I’ve decided that in the teaching profession, mentors are wasted on the young.
Ok, I guess wasted is a strong term. A good mentor can save a new teacher–pull you back from the brink, when you’re sobbing at your desk after the children have gone home and you know that you can’t do this anymore; they can remind you that you will make it to the next vacation, and you’ll even sleep again someday. I hope that every new teacher can start off their career with a strong, positive mentor beside them.
But that wasn’t in place when I started teaching. I didn’t have one designated mentor. I took mentoring from anybody I could grab, who didn’t run away from the crazed new-teacher look in my eyes–colleagues, coaches, my mom, strangers on the train. It took a village to raise this teacher.
In my seventh year as a teacher, I got a mentor. My principal knew my work in the classroom, and she saw that I wanted to continue growing in my profession, and so she offered to become my mentor. While I jumped at the chance, I didn’t know what that would look like; over the course of the year, we developed our relationship and I learned why it’s so important to have a mentor–especially at this stage in my career! Being a new teacher is all about staying afloat: you don’t have time or capacity to think about how to do the job well; you’re just trying to juggle all the pieces so that you are meeting the basic expectations of doing the job. Now, after seven years, I know how to do the job. I have the bandwidth to take on new challenges, leadership projects, take new risks in my practice. But I wouldn’t have made the leap (or at least, in quite so dramatic a fashion) if it weren’t for my mentor.
Over the last year, she’s encouraged me to make my work visible to a larger audience. She encouraged me to be vulnerable, to get out there and take risks even if it’s scary, and at the same time helped me believe that my ideas are valid, and even valuable to others. I have never read and written so much. She has sent so many books, articles, and Ted Talks my way, my goal is to finish her recommendations by retirement. The writing–first a shared journal, where she and I have logged close to 50 pages of a written conversation, me pouring out my ideas and hopes and fears and experiences and reflections, and her responses, advice, shared experiences, and next steps. Then came Twitter, and now a blog. I’ve always loved to write, and am so happy to finally be figuring out how to make it part of my professional life. I’ve also gotten to step out of my classroom role on occasion, and work more closely with other stakeholders–participating in conferences, running professional development, developing parent surveys and reporting out the results to the community, and more. It has been an unbelievable year of growth.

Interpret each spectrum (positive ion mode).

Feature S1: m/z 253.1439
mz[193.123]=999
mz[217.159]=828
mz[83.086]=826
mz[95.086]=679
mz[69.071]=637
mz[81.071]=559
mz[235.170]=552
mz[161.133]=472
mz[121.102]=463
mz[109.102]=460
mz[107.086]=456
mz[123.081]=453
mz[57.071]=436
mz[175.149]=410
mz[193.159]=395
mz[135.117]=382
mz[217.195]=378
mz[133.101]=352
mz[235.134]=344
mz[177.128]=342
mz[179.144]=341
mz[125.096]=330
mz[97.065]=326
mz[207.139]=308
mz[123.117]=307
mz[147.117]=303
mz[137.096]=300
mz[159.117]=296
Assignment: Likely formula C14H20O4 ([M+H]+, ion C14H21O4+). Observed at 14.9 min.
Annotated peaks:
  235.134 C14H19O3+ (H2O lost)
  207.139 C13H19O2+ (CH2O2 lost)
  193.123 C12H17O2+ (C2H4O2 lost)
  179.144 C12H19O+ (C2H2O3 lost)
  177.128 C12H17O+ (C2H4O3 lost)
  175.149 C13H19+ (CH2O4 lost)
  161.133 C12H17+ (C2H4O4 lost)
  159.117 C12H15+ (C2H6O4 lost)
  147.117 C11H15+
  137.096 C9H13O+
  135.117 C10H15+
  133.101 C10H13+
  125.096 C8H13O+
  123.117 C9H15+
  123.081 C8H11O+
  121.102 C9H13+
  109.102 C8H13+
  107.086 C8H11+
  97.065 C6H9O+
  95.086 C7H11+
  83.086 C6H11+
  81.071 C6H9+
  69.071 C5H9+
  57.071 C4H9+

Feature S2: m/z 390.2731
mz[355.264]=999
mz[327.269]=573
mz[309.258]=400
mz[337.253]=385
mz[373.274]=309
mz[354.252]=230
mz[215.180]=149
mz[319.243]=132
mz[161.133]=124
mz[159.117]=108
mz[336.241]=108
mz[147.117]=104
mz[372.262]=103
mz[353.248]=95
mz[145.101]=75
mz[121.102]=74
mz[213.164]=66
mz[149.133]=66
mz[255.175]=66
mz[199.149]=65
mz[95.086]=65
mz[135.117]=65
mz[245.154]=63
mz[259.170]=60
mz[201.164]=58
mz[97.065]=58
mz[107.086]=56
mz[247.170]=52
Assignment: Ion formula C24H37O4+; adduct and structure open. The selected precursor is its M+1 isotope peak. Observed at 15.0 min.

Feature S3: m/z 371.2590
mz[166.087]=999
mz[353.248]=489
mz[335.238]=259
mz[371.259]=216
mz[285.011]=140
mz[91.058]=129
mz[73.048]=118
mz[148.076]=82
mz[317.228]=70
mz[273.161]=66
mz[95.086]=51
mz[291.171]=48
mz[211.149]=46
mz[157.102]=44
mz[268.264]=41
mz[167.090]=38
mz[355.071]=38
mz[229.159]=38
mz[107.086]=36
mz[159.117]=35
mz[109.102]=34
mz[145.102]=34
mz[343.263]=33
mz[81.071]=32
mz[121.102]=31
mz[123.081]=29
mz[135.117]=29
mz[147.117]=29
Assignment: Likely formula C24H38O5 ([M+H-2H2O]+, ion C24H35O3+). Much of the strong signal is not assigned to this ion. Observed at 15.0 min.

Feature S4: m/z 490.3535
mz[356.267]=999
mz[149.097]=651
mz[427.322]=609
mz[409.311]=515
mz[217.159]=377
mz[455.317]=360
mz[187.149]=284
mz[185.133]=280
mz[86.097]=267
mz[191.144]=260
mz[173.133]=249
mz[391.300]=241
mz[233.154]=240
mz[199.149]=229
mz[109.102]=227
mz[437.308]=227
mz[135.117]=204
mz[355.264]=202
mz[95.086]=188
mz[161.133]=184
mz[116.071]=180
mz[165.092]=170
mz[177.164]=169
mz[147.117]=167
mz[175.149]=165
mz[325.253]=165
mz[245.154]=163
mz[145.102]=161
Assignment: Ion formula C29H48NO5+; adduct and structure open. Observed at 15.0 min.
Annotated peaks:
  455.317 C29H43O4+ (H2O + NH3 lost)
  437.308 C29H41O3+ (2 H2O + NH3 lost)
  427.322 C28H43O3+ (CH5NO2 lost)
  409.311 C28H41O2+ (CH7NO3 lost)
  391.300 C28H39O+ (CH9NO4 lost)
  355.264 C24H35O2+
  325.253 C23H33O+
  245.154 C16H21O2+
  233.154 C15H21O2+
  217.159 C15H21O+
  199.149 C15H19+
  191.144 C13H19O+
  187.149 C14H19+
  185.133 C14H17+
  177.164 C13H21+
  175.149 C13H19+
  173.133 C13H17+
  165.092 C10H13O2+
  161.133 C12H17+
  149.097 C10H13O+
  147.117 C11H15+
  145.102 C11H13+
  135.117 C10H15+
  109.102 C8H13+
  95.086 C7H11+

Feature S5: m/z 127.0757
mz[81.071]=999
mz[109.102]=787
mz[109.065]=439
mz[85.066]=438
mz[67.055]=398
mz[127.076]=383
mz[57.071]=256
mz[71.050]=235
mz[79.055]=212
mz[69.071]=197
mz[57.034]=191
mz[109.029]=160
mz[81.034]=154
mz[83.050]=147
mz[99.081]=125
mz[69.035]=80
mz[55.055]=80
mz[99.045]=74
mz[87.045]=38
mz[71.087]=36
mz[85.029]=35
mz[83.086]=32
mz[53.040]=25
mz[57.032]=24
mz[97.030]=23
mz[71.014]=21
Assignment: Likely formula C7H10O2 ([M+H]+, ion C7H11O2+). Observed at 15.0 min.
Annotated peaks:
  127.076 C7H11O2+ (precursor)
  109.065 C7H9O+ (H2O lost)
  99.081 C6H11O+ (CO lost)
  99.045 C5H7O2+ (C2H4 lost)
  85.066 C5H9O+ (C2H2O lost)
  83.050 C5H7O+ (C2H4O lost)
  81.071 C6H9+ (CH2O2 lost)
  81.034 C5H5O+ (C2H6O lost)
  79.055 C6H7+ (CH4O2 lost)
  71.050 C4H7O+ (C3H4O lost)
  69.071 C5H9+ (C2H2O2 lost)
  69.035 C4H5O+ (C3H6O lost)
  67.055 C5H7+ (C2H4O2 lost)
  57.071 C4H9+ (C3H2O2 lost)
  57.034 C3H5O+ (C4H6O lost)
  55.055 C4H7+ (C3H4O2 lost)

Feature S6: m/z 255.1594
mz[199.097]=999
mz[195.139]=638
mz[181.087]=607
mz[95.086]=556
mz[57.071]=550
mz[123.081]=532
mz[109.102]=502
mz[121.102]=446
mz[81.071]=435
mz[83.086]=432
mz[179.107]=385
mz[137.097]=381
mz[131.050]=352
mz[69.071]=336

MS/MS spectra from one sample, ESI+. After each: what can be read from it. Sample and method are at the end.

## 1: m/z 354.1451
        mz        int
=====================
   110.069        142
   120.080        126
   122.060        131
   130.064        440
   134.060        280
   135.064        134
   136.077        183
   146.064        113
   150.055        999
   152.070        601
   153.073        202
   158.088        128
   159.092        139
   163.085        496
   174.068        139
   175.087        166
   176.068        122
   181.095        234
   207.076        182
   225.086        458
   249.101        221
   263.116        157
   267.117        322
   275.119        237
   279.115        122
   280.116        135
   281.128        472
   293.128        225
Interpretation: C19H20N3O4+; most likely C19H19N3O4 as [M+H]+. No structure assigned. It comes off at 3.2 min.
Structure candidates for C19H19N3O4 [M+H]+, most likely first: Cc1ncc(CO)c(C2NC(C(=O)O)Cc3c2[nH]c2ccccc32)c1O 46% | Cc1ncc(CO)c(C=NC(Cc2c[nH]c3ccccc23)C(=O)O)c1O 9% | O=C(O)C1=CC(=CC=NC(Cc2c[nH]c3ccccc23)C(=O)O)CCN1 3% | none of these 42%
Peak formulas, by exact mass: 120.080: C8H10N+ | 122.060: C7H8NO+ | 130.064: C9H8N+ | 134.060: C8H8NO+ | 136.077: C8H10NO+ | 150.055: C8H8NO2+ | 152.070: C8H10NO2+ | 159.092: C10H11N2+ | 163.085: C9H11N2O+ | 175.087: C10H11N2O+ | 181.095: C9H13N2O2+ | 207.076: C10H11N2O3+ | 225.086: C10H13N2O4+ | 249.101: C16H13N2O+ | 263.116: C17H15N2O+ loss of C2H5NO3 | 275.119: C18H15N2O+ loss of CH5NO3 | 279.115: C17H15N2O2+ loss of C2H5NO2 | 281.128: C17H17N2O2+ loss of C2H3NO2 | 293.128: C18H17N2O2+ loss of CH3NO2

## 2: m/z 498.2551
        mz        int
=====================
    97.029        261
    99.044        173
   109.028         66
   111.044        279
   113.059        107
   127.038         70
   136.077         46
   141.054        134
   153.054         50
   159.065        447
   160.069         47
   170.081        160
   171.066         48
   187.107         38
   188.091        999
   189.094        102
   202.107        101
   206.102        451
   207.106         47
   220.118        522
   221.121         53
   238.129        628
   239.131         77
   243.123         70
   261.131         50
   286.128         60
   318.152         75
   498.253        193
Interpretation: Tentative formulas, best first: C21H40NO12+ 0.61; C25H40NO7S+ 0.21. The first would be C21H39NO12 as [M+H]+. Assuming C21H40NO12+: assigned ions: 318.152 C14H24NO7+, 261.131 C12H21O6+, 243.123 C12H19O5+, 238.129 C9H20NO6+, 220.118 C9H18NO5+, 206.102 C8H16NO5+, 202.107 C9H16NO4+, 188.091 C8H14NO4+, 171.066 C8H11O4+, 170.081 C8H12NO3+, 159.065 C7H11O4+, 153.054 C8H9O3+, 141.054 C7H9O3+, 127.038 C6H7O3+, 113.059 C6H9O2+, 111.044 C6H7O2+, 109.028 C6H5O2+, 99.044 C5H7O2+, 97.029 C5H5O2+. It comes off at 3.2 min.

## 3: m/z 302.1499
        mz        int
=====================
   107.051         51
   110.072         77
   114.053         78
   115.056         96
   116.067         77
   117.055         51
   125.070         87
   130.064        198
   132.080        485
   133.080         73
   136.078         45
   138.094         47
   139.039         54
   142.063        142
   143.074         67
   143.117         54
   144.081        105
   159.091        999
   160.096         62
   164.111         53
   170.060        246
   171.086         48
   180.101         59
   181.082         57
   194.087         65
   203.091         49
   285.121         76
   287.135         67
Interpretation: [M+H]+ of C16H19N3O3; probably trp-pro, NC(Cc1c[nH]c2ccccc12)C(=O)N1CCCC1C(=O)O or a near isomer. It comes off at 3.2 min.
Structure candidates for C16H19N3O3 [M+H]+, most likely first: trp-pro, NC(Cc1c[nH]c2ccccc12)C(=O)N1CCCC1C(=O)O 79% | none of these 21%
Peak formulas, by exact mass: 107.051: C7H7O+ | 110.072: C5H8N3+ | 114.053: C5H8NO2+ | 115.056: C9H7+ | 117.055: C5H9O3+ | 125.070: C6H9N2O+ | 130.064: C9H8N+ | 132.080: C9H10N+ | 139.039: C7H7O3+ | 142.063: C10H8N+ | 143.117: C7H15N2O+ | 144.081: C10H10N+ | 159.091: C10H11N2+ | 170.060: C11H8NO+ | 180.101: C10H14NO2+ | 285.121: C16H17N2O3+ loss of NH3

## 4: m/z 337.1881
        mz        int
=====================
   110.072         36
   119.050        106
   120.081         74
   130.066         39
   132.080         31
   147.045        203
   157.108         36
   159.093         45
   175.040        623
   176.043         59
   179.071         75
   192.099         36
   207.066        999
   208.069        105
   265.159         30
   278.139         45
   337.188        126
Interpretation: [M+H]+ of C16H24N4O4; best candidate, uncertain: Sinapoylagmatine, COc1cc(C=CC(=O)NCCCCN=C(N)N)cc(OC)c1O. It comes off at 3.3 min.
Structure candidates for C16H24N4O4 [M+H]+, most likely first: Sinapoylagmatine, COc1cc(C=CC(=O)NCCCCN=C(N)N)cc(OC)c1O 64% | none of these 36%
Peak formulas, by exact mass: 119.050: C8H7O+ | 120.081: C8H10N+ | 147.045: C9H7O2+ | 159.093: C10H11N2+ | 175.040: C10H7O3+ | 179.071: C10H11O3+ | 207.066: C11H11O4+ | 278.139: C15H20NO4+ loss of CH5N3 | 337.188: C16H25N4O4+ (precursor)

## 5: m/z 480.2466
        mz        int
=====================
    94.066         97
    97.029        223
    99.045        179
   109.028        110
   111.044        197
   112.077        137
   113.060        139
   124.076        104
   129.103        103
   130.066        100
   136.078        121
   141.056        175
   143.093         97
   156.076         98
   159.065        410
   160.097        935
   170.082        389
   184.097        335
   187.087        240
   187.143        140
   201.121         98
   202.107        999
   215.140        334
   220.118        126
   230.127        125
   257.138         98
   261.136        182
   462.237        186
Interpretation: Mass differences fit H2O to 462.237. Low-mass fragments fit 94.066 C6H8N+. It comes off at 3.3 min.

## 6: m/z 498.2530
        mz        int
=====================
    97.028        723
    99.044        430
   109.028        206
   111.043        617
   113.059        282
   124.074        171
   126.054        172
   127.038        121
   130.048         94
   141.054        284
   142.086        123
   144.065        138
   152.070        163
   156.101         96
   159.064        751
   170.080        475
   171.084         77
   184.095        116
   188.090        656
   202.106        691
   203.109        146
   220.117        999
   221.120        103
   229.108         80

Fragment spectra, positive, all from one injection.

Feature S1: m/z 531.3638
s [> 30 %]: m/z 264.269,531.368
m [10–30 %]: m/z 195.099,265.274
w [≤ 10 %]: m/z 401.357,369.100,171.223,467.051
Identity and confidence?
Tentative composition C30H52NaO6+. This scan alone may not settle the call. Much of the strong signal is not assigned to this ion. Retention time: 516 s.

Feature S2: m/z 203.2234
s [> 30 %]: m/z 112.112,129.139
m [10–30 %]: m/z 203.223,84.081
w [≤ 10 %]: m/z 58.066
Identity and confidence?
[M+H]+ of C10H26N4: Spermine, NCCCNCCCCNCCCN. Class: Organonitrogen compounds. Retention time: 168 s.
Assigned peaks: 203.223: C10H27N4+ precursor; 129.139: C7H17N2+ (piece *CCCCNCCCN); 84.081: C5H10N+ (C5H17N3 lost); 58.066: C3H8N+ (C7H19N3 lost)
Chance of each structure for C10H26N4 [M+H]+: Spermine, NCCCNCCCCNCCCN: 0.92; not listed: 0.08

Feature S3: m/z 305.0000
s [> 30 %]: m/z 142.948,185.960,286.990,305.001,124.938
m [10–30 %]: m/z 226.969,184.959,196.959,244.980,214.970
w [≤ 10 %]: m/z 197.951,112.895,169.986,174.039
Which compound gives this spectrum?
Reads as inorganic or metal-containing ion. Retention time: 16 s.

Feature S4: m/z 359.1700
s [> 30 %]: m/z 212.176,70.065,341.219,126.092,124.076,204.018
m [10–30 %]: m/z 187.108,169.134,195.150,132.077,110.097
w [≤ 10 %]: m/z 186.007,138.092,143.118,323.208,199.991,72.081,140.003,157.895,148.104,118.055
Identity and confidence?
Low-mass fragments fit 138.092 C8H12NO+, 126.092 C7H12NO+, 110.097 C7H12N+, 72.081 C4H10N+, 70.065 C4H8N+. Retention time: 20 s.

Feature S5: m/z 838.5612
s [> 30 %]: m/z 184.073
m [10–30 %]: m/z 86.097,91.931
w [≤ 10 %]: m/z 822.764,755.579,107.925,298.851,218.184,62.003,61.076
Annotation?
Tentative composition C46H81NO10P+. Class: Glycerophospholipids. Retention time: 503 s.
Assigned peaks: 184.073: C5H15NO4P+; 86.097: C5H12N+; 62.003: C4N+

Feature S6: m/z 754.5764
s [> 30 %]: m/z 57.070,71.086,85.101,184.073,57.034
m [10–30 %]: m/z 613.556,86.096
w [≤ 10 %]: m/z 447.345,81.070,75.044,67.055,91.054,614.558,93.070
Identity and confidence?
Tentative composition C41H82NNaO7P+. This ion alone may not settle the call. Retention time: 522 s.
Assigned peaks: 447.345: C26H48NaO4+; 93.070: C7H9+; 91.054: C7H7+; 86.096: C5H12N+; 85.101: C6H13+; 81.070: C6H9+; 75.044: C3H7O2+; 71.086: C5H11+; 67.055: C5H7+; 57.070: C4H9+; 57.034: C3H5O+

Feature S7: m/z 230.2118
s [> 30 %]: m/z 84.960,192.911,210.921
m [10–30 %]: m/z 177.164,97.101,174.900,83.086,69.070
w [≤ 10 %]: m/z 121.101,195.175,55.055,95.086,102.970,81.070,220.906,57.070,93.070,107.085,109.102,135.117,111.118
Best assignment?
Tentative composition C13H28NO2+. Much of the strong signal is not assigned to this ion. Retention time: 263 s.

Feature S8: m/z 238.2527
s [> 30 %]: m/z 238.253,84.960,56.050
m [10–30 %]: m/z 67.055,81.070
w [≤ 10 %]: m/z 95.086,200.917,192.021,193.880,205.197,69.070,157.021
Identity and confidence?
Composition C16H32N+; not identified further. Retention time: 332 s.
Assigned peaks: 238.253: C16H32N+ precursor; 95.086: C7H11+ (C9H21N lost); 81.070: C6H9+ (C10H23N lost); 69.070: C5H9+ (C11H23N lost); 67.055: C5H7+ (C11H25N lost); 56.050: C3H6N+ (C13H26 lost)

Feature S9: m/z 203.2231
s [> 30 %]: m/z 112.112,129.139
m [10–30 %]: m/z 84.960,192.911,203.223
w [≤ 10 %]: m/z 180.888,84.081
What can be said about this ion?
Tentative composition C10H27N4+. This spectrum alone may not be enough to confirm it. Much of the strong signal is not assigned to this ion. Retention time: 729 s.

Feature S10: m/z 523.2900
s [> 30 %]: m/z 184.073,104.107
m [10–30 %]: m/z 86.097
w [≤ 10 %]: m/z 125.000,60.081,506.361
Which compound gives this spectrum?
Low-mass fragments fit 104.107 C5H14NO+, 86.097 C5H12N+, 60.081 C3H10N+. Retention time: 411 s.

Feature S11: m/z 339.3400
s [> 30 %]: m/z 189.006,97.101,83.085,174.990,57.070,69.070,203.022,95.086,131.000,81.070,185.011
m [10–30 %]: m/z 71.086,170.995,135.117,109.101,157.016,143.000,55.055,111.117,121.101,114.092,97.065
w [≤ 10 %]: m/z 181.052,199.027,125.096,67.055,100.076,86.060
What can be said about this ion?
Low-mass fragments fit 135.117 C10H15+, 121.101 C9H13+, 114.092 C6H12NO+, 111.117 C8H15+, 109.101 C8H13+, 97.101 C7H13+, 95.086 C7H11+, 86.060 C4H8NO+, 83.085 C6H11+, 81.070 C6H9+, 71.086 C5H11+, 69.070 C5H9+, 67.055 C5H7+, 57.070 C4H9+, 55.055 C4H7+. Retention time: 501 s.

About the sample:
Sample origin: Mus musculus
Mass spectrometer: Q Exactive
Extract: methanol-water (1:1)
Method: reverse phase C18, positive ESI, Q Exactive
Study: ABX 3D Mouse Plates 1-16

Two days ago, my mentor announced that she was moving on to a new position. I wasn’t surprised–she is so good at what she does, it was only a matter of time before she would be leading on a larger scale. But I am heartbroken, and a little terrified. She’ll still be close by, so goodness knows I will continue to pester her, present her with my latest struggles, beg for her advice. But at the same time, I know that this next step is an opportunity to show my mentor (and myself) that I have taken those lessons to heart, and that I have the tools and resources to sustain this forward momentum and continue my professional growth on my own. So, going forward, I resolve to continue to live vulnerably, taking risks while holding strong to my core values around what’s best for children and schools. I resolve to keep setting goals and moving towards them, all the while being mindful and reflective of the journey. I resolve to read, and write, and read, and reflect, and write, and maybe speak. And–this is a new one for me–I resolve to be a mentor. My mentor and I have had many conversations about mentoring, about educational leadership, and women in leadership; she has made her commitment to mentoring so clear in our year together, I can only think the best way to repay the debt I owe her is to pay it forward. If I can have half the impact as a mentor, that she’s had on my professional growth, I will consider it a success.
Finally, I think this little story speaks volumes about how I feel about my mentor (and also about what a nutcase I am, but that’s a story for another day): The night after she announced that she was leaving our school, I had a dream about her. In the dream, I was being harassed by a stranger. My mentor swooped in and subdued my harrasser with her ninja mind-melding skills. Seriously. She’s that awesome.